And after her, I have a godmother. We call her El-Mi. I can't call her El-Mi, I gotta call her Nanna. Because if I do anything bad, she's gonna maybe slap me in my mouth because that's the way we come up.
But that's me, up until here. I don't have no children. I'm married, but I never had any children, never, never, never.
AIT: Tell us about when the storm started.
Sid: The storm started -- okay, the storm started for me that Sunday morning because we was at the house and my wife -- her name is Joyce -- she's a wonderful person. She got a big, big heart. She was so concerned about everybody that she's not thinking about herself. There were situations there beyond our control at the time, so we were really staying, we were really stuck between a hard spot and a rock, because it was like what do we do now? I mean, the storm is supposed to come but we'd heard about it in the meantime, but something in me made me think that this storm was going to be greater than the other one. So what I had to do was I had to convince her to leave and I said I wasn't going, so that it made it a little more harder to leave because she didn't want to leave me there. But at some point, I was able to talk her into it, because she knew I'm a survivor, I was able to make it.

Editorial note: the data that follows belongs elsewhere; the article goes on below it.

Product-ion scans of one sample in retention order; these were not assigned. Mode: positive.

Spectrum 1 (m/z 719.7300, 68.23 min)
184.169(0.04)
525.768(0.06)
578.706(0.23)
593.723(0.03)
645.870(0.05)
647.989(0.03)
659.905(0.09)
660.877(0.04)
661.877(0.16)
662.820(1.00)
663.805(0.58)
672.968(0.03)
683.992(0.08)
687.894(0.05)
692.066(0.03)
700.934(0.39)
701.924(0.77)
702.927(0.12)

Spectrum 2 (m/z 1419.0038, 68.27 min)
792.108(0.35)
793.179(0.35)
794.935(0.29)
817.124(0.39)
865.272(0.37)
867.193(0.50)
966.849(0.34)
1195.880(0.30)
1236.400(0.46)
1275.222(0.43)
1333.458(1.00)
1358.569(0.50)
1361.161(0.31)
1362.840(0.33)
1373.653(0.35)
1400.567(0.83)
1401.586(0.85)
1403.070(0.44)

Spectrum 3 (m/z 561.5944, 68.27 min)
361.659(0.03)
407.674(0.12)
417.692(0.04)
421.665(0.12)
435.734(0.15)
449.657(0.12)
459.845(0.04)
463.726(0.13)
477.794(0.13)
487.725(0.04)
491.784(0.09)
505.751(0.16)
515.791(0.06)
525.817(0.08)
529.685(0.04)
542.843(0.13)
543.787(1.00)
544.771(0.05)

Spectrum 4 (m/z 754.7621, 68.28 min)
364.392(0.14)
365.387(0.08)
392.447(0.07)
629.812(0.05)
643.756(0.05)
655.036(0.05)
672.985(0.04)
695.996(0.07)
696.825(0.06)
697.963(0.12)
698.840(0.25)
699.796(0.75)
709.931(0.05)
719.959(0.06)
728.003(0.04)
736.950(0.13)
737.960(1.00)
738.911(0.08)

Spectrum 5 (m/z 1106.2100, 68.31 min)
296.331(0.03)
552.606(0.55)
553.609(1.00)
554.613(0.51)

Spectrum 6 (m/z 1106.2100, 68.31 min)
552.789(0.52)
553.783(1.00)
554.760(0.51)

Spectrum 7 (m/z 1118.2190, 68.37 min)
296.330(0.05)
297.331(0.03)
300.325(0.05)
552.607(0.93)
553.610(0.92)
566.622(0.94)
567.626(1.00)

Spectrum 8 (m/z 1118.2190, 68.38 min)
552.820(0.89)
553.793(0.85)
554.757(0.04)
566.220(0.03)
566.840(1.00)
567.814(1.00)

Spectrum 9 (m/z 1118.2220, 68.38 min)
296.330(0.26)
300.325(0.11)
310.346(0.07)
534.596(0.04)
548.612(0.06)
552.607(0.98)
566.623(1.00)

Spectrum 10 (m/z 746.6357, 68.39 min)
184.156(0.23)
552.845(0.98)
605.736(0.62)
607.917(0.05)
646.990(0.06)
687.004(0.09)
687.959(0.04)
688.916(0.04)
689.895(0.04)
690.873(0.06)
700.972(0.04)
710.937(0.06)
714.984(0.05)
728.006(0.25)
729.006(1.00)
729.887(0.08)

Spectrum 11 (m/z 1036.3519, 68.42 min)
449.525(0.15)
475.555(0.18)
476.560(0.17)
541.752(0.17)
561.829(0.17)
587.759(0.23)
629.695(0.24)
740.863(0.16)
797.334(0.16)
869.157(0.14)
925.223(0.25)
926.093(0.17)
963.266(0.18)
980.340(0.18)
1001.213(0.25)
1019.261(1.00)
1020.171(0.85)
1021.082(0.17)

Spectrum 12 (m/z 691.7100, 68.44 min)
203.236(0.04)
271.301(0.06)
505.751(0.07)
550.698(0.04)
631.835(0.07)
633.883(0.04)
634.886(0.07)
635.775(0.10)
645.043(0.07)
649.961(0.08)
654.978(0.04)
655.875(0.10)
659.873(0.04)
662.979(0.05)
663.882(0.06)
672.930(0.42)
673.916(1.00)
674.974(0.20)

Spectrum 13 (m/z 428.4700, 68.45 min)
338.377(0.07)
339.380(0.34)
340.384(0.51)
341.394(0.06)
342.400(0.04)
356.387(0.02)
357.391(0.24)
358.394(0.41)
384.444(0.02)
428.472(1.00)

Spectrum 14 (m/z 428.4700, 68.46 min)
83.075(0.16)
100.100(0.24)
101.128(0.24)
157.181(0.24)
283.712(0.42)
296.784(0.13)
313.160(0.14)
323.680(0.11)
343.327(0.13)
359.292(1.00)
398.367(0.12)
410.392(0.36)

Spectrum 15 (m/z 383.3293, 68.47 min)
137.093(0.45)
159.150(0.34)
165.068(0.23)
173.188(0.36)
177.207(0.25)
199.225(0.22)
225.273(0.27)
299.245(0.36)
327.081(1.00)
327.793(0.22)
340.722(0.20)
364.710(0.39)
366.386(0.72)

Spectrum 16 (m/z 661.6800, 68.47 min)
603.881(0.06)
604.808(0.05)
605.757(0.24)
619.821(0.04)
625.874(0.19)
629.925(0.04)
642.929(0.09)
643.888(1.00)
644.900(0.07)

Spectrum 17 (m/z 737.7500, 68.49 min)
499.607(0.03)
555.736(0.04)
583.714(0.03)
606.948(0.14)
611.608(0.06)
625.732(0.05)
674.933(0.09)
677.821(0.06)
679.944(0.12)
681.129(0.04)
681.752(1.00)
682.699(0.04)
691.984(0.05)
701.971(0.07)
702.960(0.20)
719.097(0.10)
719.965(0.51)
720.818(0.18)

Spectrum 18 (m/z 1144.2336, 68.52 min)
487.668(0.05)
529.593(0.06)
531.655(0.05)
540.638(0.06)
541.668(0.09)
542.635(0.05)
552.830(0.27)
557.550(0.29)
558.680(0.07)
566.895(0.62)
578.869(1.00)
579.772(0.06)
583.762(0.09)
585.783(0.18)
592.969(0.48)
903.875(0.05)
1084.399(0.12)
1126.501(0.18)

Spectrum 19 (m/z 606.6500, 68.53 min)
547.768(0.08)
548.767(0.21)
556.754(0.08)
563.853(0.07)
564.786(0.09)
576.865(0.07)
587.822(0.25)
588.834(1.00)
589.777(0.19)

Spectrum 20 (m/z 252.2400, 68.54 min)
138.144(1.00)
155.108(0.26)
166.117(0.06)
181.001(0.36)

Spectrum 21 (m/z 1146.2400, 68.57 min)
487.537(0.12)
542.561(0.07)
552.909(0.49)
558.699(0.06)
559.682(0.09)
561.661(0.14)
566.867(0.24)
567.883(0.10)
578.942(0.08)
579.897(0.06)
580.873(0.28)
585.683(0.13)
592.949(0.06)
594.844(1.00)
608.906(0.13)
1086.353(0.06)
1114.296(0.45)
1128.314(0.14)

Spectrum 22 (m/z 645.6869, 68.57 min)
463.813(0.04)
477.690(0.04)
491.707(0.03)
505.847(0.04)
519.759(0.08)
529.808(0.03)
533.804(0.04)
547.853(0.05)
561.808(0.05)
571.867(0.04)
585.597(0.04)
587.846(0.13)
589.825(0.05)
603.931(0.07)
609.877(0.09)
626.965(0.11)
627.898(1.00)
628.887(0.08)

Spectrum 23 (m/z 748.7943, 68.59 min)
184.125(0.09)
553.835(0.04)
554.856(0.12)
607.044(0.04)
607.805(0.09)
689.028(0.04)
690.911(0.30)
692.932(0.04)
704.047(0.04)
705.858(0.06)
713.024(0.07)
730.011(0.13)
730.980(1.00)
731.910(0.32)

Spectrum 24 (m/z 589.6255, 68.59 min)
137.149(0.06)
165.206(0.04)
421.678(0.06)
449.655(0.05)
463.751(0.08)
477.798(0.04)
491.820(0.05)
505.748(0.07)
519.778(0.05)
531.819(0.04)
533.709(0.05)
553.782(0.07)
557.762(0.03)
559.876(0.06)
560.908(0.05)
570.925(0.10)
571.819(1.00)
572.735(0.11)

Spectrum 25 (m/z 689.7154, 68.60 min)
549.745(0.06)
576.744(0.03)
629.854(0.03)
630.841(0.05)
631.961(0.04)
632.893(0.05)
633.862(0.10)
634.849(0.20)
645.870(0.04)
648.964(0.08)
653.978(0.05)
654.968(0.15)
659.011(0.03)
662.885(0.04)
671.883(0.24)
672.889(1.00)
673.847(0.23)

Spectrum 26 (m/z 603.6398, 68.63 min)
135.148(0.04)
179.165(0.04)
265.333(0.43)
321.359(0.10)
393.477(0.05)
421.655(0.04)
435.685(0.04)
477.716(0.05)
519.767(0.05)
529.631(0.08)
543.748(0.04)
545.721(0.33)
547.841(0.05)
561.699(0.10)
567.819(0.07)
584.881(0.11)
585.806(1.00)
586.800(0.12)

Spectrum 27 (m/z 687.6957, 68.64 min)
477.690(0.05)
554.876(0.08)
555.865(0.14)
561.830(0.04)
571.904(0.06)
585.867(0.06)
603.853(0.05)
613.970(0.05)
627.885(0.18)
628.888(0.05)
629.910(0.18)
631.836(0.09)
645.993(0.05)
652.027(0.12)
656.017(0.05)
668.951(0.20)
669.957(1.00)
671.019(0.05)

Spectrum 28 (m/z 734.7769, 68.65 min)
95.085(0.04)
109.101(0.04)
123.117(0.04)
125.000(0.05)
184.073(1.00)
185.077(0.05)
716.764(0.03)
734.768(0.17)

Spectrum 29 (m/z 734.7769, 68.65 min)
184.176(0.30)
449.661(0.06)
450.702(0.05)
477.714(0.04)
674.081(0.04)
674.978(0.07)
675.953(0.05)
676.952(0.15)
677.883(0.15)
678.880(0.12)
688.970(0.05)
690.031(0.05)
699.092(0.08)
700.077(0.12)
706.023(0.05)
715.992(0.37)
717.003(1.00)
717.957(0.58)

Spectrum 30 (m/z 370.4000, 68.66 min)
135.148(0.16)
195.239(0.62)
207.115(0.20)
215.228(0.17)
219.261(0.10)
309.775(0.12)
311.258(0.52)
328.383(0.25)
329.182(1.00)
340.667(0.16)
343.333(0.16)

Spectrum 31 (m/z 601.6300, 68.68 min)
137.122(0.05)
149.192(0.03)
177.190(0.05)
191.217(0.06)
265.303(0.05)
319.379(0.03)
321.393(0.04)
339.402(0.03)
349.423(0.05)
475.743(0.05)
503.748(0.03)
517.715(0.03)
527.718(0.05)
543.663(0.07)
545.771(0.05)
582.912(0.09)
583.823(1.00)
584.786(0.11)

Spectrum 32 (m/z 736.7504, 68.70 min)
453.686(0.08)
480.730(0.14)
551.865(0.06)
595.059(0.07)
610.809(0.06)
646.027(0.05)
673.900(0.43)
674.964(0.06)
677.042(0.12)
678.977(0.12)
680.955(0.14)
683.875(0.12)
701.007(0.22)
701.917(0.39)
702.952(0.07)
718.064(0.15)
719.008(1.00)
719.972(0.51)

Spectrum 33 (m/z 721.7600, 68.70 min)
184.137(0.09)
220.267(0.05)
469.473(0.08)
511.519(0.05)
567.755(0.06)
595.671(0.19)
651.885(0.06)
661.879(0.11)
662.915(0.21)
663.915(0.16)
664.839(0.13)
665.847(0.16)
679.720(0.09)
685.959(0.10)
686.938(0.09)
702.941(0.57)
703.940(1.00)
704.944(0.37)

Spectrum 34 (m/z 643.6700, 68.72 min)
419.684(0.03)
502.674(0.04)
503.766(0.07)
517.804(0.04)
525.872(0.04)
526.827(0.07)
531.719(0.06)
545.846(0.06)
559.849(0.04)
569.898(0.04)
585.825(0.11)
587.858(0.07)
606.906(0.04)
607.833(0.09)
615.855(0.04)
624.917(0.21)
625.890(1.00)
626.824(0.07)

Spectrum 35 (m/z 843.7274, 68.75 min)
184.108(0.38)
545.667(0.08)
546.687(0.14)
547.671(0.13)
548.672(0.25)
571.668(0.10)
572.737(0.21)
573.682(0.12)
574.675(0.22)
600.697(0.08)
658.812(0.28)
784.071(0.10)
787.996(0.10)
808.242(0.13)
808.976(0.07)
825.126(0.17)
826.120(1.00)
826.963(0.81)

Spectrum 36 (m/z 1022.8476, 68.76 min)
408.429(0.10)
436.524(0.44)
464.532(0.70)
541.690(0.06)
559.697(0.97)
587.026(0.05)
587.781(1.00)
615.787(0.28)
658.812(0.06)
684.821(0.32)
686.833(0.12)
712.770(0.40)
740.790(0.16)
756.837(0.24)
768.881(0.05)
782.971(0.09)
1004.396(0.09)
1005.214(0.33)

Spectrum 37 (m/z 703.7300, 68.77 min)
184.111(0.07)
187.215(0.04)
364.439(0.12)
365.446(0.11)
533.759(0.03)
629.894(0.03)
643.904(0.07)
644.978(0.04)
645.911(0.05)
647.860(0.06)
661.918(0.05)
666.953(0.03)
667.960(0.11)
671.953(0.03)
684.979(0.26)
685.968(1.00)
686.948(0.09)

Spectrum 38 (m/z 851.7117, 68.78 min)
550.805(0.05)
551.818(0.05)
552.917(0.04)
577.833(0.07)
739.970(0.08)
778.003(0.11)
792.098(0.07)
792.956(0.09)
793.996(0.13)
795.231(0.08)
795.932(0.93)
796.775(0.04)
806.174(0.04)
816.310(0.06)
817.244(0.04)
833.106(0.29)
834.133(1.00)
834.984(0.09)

So around twelve o'clock that Sunday, her and some friends of hers left. I think they went to Alabama, Montgomery. I thought well, okay, I'm going to hang around the house and maybe go over to another friend's house, and Monday or Tuesday, after the storm had come, they're going to come back. We're going to go back to everything. Well, little did I know that something was about to happen that I had never experienced and never want to experience and never thought I could experience.
Me and my brother-in-law was together. We were watching the storm standing on the porch, watching the storm, over at my sister's house on O'Reilly. We was actually watching the storm. We watched the storm from beginning to end. My wife was in Montgomery but she kept me on the phone off and on all night because they were seeing the storm. Our electricity was cut off, so they knew the damage that the storm was doing. So we had me and her become real paranoid on what was going to happen because we didn't know it was going to be this bad.